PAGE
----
Keith Kenniff

(and Miranda July)

Keith Kenniff writes music for movies (among these Miranda July’s “me and You and Everyone we know“)
He is also a major mix-master making sample laws obviously redundant in all their stiffling idiocracy. Listen to this mix and tell me if it wasn’t worth it. Then go and seek out each individual composer and live their bodies of work.

0 – 0:30 Henry Purcell – Suite en sol majeur (Z 660) – Prelude
0:30 – 4:22 Philip Glass – Einstein on the Beach, Knee Play 1
4:22 – 12:14 Lou Harrison – Symphony No. 2, i. Tears of the Angel Israfel
12:14 – 15:06 Morton Feldman – Rothko Chapel 3
15:06 – 16:40 Howard Skempton (perf. John Tilbury) – Toccata
16:40 – 20:19 Henryk Gorecki – 3 olden style pieces, iii.
20:19 – 23:01 George Crumb – Music for a Summer Evening: Music of the Starry Night
23:01 – 30:13 Henry Purcell – When I am Laid in Earth (from Dido and Aeneas)
30:13 – 35:42 John Adams – Grand Pianola Music: Part 1b
35:42 – 38:37 Gyorgy Ligeti – Atmospheres, for Large Orchestra
38:37 – 40:16 Avet Terterian – Symphony no 1, ii.
40:16 – 44:15 Steve Reich – You Are (variations): Ehmore M’Aht, V’Ahsay Harbay (Say Little and Do Much)
44:15 – 45:03 Dimitri Shostakovich – Prelude no. 2 in A minor (op.27)
45:03 – 48:24 Igor Stravinsky – Mass for Chorus and Double Wind Quintet – Sanctus – Benedictus
48:24 – 52:05 Gabriel Faure – Requiem: In Paradisum

Maybe you are Partched?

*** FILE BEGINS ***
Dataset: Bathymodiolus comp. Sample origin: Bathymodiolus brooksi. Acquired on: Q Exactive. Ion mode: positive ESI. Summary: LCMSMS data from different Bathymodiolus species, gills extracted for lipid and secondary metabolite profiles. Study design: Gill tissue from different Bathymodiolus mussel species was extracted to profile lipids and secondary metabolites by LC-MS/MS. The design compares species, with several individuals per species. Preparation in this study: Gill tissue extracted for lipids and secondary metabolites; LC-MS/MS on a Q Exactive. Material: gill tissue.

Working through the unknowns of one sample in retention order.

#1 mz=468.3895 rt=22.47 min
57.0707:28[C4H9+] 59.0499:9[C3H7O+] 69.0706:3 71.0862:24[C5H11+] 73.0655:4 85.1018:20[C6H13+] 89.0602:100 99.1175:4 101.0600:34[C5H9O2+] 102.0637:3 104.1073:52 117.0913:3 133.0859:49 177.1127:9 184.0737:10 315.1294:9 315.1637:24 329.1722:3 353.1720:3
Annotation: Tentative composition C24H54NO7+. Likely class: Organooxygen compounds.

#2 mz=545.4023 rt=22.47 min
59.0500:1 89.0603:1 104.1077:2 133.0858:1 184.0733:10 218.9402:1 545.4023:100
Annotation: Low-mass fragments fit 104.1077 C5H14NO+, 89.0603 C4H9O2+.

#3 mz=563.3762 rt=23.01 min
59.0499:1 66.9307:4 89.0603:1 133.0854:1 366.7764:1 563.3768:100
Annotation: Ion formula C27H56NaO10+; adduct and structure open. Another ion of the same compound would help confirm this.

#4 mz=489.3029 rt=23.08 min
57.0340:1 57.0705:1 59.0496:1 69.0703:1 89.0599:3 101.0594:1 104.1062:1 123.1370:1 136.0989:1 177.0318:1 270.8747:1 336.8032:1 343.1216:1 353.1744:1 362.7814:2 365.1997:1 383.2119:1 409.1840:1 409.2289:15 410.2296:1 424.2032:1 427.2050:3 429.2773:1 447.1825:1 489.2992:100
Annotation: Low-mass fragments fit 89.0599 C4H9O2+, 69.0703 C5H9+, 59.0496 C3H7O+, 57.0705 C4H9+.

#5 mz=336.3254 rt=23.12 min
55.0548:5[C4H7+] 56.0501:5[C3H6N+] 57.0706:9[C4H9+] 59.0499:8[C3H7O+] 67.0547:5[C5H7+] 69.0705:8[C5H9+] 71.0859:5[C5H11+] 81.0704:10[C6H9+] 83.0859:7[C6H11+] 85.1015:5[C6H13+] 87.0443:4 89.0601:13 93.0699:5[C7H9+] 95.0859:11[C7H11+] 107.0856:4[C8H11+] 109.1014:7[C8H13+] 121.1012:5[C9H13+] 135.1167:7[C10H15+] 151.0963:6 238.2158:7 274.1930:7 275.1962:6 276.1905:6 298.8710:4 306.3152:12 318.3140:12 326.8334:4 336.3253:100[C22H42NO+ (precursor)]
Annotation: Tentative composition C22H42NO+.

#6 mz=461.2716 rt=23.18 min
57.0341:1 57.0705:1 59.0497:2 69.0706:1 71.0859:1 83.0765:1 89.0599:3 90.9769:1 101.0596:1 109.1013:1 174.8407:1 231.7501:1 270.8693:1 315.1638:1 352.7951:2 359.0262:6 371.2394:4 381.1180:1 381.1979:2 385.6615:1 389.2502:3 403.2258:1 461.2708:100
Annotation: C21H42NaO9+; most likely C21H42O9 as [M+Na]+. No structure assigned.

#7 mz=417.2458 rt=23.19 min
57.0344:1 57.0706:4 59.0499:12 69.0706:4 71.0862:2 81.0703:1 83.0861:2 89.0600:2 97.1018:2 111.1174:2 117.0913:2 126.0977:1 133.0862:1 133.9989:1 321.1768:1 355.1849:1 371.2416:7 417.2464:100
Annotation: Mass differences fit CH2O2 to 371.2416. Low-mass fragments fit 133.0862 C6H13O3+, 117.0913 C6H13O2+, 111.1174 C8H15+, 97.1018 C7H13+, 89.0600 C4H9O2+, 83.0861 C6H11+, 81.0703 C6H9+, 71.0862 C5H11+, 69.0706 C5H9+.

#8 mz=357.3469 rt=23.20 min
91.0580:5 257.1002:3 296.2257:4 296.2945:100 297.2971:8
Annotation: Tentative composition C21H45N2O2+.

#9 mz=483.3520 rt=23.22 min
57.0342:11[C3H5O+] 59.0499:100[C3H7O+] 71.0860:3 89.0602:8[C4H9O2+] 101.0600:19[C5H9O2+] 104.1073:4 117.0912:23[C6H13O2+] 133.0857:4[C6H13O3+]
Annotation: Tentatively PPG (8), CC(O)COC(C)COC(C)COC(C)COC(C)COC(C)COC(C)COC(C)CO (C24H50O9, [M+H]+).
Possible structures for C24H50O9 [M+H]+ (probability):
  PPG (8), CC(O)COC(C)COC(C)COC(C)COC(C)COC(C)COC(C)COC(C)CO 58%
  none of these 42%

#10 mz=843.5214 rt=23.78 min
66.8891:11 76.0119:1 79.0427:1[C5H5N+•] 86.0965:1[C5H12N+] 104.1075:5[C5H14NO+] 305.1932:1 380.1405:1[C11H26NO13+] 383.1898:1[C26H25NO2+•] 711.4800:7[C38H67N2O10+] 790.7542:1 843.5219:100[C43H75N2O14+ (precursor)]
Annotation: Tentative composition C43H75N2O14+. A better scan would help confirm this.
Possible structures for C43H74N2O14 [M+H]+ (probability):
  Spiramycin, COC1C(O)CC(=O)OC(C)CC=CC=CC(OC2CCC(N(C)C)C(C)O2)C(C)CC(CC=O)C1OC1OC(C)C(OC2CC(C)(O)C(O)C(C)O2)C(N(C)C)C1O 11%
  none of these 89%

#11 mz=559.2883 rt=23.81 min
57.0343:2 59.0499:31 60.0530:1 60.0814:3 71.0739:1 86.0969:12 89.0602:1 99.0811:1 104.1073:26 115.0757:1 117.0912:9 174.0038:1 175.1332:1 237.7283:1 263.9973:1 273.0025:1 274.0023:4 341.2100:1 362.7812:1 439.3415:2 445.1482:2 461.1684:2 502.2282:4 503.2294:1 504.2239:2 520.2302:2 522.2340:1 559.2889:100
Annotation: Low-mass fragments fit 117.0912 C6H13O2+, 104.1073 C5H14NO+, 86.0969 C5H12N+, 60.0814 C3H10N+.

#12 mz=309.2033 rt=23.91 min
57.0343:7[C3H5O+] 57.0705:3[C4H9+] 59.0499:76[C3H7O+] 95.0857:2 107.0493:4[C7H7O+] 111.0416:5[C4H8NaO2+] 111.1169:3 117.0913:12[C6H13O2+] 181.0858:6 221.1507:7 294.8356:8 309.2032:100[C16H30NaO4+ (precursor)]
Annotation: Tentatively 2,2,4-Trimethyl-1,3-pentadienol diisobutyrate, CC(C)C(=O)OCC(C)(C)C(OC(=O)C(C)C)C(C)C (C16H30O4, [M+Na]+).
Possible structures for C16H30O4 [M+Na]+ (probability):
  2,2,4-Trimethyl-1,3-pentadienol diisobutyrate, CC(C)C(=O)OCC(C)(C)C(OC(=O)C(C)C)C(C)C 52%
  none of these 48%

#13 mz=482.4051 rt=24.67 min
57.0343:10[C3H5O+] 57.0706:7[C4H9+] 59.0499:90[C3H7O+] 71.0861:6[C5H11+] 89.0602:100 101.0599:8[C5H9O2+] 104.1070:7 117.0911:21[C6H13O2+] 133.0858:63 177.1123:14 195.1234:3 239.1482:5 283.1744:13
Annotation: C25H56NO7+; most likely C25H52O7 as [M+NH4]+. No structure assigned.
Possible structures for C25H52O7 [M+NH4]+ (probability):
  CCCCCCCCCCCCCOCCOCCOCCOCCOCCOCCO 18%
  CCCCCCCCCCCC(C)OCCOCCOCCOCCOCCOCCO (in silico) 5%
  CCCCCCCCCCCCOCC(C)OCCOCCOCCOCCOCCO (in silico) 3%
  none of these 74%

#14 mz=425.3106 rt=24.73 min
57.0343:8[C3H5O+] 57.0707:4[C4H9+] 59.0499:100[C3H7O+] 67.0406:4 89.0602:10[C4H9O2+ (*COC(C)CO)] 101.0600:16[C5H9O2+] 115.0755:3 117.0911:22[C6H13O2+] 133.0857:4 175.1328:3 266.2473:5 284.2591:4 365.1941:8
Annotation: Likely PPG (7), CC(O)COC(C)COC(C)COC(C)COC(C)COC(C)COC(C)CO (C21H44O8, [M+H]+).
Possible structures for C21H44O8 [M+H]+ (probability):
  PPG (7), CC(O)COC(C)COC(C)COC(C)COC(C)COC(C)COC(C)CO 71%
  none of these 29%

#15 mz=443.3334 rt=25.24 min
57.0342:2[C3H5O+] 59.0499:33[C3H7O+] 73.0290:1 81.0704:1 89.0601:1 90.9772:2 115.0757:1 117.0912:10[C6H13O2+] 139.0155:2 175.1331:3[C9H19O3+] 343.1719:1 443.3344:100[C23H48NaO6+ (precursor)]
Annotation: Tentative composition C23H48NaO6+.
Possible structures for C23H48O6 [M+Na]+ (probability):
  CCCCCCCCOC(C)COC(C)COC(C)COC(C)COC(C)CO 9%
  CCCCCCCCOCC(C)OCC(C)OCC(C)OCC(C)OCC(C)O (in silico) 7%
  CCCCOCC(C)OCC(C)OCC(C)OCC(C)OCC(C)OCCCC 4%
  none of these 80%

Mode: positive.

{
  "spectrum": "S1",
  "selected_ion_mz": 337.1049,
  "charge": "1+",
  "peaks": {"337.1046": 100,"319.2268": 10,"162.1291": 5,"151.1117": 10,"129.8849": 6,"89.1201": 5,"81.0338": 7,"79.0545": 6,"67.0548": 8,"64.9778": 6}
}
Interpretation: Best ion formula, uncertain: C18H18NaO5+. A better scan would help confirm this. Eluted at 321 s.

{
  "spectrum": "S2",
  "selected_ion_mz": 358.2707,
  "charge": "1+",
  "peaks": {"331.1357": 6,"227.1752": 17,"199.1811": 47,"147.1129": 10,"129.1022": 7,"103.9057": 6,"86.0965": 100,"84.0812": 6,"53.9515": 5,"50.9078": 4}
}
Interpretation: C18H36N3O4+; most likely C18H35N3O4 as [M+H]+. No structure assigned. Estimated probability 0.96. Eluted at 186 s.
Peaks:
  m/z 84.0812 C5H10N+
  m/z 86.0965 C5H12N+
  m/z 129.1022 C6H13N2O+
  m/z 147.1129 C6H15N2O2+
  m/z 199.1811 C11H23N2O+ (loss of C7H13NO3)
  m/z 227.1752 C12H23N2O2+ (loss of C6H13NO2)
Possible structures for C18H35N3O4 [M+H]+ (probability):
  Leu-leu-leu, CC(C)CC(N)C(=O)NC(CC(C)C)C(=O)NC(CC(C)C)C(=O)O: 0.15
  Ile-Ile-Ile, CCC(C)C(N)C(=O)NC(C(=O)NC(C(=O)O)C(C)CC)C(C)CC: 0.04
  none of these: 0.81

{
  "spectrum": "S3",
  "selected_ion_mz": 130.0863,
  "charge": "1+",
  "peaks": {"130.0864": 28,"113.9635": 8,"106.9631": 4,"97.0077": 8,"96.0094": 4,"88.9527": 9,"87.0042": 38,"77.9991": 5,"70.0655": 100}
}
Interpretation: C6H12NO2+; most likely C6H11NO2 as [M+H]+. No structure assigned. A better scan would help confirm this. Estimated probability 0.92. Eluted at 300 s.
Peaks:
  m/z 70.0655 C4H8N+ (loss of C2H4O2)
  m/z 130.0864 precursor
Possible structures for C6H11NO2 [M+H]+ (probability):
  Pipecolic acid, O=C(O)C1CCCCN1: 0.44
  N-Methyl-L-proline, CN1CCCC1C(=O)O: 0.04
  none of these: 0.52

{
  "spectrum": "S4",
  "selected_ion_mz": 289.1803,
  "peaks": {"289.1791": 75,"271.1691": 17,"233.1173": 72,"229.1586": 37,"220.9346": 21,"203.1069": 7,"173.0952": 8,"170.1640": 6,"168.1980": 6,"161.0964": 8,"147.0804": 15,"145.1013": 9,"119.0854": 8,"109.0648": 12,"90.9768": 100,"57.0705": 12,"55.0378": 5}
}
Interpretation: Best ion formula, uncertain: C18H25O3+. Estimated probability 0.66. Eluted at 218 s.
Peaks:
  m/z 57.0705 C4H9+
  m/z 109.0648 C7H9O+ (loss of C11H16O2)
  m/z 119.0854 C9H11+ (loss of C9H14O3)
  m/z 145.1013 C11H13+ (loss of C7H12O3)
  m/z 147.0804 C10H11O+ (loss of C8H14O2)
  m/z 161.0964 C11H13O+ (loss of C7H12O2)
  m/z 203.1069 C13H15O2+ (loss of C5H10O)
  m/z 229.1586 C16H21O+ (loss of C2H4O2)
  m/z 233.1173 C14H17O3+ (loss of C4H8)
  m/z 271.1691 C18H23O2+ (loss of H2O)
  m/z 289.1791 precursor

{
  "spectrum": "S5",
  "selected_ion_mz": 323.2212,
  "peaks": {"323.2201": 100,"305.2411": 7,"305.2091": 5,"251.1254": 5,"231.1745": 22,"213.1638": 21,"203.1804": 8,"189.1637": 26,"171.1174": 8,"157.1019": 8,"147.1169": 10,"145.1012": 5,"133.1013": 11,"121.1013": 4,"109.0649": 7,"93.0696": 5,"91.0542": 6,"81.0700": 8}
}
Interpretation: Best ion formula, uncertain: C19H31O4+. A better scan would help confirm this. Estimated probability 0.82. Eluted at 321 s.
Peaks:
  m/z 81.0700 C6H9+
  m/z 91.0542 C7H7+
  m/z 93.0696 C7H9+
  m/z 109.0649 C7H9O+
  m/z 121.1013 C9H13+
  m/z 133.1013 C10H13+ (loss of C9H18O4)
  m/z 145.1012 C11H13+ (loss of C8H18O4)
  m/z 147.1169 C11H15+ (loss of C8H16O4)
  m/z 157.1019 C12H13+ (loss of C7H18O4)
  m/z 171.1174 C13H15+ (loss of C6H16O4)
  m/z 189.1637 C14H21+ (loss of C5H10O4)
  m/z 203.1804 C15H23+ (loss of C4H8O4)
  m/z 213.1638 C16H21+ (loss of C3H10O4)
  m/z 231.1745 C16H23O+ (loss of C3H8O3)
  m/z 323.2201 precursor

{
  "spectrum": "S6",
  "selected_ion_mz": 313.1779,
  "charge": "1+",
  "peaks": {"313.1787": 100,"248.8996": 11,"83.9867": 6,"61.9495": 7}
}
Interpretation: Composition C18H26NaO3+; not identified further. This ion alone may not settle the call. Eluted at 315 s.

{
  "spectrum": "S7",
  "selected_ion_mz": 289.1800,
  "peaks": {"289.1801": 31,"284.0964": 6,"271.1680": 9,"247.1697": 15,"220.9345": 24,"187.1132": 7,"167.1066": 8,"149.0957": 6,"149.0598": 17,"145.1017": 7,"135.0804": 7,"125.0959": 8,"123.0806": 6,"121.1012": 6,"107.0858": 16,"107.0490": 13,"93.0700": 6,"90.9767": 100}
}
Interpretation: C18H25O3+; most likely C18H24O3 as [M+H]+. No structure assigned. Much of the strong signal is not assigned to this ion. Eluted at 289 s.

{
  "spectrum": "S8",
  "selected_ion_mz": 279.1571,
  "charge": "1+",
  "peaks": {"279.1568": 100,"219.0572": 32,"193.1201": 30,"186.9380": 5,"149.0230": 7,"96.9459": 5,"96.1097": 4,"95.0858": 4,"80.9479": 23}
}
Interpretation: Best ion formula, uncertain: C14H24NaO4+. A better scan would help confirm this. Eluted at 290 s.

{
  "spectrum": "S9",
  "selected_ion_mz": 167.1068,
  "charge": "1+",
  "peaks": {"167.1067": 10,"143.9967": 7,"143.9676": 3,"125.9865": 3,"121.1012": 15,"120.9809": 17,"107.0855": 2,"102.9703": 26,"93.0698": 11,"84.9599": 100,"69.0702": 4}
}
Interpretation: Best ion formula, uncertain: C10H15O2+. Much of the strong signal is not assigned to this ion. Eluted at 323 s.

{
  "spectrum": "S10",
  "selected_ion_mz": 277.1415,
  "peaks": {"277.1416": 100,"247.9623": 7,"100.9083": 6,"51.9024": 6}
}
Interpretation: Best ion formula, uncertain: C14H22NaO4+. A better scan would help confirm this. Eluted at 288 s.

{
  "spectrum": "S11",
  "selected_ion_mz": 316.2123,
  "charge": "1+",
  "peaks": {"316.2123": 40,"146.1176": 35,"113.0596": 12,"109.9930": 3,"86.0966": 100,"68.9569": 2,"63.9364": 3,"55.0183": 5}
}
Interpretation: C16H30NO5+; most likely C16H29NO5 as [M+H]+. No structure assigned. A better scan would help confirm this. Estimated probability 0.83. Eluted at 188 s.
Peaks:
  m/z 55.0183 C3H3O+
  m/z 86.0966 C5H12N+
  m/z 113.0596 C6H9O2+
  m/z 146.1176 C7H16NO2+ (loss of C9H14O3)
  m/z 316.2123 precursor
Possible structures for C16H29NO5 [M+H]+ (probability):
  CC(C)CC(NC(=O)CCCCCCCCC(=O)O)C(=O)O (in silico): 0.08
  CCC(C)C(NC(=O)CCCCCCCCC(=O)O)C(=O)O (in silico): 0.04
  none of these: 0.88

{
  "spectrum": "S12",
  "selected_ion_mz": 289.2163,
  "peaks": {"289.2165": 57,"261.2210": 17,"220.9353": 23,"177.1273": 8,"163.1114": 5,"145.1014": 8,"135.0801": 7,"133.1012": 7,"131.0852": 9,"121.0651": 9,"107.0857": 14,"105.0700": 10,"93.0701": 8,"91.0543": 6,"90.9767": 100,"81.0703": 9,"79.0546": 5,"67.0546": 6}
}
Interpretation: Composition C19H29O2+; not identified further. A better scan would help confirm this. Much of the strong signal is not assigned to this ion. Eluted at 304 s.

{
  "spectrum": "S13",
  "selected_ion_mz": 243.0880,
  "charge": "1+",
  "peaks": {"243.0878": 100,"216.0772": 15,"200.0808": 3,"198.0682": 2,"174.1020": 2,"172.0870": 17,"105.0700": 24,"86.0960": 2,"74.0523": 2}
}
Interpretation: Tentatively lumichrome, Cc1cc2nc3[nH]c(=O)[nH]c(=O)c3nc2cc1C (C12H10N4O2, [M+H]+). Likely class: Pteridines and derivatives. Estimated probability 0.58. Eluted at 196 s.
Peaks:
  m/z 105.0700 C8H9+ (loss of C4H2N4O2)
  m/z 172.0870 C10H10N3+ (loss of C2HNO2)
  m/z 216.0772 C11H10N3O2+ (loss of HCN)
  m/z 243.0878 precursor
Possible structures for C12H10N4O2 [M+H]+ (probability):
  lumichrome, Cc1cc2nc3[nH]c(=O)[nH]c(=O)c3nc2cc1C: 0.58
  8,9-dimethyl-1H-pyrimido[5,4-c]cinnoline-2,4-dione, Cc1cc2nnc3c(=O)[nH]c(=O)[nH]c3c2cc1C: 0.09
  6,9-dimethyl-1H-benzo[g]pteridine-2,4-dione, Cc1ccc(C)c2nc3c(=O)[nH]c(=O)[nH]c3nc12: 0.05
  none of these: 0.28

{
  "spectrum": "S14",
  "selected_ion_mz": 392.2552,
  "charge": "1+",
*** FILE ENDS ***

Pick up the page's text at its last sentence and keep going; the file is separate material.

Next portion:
(Harry Partch in public)

Harry Partch (June 24, 1901 – September 3, 1974) was an American composer. He was one of the first twentieth-century composers to work extensively and systematically with microtonal scales, writing much of his music for instruments he built himself, tuned in 11-limit just intonation.

Interested in the potential musicality of speech, Partch worked out his first extended scales to notate the inflections of the speaking voice. He built his adapted viola to demonstrate the concept. In London on a grant he met the poet W. B. Yeats with the intention of gaining his permission to write an opera based on his translation of Sophocles’ Oedipus the King. He took another instrument he had built, an adapted guitar, to the meeting, and accompanied himself in one of his own songs on it. Yeats was enthusiastic, saying “a play done entirely in this way, with this wonderful instrument, and with this type of music, might really be sensational”, and giving Partch’s idea his blessing.

Partch set about building more instruments with which to realise his opera. However, his grant money ran out, and, back in the United States, he began to live as a hobo, travelling around on trains and taking casual work where he could find it. He continued in this way for ten years, writing about his experiences in journals that were later collected together under the title Bitter Music.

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